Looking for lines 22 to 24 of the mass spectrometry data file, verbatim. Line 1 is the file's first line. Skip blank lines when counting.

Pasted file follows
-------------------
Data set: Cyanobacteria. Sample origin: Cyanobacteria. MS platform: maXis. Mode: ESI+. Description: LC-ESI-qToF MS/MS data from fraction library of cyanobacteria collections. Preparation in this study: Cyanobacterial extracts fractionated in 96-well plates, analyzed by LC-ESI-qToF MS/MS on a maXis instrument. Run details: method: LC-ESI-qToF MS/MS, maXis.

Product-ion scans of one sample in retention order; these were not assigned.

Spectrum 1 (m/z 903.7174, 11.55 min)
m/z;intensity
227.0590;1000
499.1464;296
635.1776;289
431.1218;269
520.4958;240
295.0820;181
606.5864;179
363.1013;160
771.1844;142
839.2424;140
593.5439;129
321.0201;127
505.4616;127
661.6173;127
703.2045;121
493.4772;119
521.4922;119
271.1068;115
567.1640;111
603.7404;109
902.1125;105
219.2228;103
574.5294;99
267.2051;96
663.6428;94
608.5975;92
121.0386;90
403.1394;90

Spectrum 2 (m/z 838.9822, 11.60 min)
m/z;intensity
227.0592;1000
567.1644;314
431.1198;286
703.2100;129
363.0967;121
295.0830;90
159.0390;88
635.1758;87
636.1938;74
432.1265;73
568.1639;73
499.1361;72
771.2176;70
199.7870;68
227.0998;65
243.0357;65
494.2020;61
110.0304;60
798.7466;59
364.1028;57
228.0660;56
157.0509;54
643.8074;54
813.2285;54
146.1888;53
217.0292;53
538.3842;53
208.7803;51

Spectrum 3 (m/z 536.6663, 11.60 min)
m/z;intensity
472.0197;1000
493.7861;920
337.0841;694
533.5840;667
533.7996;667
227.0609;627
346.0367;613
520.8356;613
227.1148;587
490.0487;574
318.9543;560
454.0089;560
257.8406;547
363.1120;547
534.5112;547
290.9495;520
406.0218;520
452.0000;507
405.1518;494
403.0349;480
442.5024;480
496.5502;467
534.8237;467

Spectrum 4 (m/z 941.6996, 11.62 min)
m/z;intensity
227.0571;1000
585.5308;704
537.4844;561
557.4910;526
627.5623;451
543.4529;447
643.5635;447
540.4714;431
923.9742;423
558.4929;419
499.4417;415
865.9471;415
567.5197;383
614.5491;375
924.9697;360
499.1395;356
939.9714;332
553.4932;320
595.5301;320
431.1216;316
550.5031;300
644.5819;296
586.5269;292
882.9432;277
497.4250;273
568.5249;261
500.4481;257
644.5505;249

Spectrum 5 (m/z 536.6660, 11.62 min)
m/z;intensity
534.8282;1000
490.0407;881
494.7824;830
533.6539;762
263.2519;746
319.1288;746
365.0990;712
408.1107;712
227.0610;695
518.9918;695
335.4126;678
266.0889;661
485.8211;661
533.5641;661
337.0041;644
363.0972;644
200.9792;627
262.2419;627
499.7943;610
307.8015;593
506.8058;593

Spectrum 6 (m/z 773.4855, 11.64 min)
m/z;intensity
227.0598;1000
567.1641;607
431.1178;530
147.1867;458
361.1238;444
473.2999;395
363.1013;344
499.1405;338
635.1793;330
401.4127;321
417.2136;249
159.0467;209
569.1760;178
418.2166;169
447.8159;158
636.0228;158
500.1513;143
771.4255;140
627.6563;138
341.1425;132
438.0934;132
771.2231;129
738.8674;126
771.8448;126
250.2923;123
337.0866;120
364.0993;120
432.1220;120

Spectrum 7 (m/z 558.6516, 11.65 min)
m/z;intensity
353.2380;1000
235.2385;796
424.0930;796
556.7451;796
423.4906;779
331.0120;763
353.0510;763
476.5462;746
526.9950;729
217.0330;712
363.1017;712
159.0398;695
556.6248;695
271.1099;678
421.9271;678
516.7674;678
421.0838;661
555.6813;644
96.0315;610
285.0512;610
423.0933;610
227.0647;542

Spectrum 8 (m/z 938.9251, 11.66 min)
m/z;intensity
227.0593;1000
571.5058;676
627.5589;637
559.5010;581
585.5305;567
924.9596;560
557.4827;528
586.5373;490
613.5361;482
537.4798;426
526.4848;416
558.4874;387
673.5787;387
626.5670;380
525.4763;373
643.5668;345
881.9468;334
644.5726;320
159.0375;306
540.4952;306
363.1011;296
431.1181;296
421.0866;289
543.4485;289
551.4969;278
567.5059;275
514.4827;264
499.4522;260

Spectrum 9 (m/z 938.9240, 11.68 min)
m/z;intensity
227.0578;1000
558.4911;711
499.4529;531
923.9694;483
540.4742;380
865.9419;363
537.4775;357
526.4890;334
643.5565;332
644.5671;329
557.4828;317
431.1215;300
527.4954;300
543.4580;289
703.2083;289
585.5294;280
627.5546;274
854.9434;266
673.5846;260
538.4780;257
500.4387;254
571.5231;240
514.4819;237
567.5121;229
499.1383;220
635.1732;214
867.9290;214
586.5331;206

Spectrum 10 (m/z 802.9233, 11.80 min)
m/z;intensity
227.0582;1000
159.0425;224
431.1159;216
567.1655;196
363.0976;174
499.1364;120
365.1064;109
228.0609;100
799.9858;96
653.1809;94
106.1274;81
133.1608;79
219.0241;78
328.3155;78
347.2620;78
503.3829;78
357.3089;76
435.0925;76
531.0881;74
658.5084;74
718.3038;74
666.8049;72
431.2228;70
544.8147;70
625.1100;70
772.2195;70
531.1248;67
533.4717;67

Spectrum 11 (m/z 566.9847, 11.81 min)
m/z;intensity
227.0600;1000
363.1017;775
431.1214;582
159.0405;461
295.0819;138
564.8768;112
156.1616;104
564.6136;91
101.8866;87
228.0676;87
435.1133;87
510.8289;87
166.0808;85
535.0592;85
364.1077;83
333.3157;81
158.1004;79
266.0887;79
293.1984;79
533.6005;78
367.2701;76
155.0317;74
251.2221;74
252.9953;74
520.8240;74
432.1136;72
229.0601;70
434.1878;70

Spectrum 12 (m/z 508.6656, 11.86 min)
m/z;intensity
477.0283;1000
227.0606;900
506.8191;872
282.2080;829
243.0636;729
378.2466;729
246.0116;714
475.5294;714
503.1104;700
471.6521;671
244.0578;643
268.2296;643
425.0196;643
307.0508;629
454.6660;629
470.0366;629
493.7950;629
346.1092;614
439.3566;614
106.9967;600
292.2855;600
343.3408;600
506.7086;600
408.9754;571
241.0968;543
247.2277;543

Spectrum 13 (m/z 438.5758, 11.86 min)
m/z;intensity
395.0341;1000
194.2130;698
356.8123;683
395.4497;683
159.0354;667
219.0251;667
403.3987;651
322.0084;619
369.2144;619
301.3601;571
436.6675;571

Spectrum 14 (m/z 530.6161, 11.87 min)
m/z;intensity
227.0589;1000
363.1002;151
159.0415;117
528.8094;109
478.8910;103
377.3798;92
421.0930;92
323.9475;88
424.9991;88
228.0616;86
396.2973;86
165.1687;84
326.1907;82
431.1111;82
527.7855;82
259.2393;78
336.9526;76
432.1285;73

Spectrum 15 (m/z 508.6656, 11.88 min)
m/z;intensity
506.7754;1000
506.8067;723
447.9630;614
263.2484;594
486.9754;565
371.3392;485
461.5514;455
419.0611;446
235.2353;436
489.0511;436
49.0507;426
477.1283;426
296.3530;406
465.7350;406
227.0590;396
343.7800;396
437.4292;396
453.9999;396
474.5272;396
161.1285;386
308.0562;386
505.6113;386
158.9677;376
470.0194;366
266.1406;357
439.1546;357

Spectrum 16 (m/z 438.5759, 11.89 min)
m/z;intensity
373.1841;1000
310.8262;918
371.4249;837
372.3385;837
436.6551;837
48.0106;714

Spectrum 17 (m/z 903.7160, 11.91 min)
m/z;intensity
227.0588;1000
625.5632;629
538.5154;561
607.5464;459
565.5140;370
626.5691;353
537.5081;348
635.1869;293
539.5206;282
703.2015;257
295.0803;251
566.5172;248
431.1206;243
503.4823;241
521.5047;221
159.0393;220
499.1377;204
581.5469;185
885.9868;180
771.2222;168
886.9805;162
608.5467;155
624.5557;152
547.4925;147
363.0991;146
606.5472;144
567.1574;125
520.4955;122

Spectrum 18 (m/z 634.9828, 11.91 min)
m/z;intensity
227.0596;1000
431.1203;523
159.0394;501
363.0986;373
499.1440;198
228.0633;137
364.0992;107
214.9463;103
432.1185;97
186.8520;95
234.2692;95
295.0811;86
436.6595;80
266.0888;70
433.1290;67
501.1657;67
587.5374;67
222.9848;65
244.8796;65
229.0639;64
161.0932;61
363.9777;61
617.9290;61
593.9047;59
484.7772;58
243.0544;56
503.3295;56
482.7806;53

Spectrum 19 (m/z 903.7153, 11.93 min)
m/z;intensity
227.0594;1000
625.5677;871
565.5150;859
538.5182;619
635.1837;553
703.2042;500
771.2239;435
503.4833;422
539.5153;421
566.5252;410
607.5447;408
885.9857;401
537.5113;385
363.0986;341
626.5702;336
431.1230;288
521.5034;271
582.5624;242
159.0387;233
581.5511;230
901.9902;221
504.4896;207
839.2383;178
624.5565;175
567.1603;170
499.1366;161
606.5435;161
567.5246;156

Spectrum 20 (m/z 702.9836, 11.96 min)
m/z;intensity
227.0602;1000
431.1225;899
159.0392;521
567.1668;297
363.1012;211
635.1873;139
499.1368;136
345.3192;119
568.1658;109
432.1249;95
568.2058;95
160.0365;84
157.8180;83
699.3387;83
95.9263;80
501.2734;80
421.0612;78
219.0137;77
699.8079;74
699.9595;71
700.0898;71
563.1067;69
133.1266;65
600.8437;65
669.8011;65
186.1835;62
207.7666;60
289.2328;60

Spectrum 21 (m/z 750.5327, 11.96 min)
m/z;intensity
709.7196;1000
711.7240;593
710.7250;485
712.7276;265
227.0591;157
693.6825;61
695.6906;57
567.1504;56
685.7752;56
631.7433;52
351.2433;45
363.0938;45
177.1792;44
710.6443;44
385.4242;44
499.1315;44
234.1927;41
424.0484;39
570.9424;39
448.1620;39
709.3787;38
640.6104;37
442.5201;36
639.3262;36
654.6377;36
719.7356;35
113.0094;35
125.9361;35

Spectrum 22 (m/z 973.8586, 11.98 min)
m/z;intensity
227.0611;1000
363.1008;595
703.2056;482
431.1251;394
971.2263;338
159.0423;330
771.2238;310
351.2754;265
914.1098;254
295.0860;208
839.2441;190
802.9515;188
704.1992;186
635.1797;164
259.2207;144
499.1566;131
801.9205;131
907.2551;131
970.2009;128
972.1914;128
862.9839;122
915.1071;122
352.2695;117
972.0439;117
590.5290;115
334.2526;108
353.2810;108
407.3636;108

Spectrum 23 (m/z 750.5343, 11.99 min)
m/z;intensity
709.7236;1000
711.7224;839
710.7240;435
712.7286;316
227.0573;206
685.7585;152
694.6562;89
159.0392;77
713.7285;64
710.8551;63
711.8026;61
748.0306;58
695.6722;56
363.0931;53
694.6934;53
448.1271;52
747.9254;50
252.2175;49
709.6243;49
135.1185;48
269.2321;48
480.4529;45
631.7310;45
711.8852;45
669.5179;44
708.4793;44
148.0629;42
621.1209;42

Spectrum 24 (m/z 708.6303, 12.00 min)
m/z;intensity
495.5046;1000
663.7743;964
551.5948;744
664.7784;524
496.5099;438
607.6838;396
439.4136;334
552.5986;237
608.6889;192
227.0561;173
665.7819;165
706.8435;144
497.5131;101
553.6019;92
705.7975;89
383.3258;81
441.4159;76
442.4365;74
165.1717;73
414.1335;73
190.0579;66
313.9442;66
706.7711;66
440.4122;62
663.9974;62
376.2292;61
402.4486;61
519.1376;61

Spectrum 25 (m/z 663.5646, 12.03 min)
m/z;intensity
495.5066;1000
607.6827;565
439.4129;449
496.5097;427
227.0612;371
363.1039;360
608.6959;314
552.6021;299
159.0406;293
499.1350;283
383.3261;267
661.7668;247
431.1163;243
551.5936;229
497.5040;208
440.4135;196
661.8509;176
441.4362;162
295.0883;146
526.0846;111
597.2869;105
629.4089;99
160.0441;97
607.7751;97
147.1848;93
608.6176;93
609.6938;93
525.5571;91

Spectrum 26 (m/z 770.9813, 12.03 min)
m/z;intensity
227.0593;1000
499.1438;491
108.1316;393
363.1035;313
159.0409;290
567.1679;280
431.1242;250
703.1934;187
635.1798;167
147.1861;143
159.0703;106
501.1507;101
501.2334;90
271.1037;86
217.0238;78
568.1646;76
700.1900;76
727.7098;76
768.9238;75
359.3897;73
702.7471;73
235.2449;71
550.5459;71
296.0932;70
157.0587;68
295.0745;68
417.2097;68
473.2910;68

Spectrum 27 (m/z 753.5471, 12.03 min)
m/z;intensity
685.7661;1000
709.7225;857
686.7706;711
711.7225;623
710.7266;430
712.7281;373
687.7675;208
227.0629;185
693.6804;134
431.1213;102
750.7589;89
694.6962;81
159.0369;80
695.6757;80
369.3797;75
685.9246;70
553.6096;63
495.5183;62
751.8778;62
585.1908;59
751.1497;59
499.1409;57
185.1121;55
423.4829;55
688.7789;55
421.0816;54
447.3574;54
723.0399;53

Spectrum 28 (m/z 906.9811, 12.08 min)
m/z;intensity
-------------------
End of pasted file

271.1068;115
567.1640;111
603.7404;109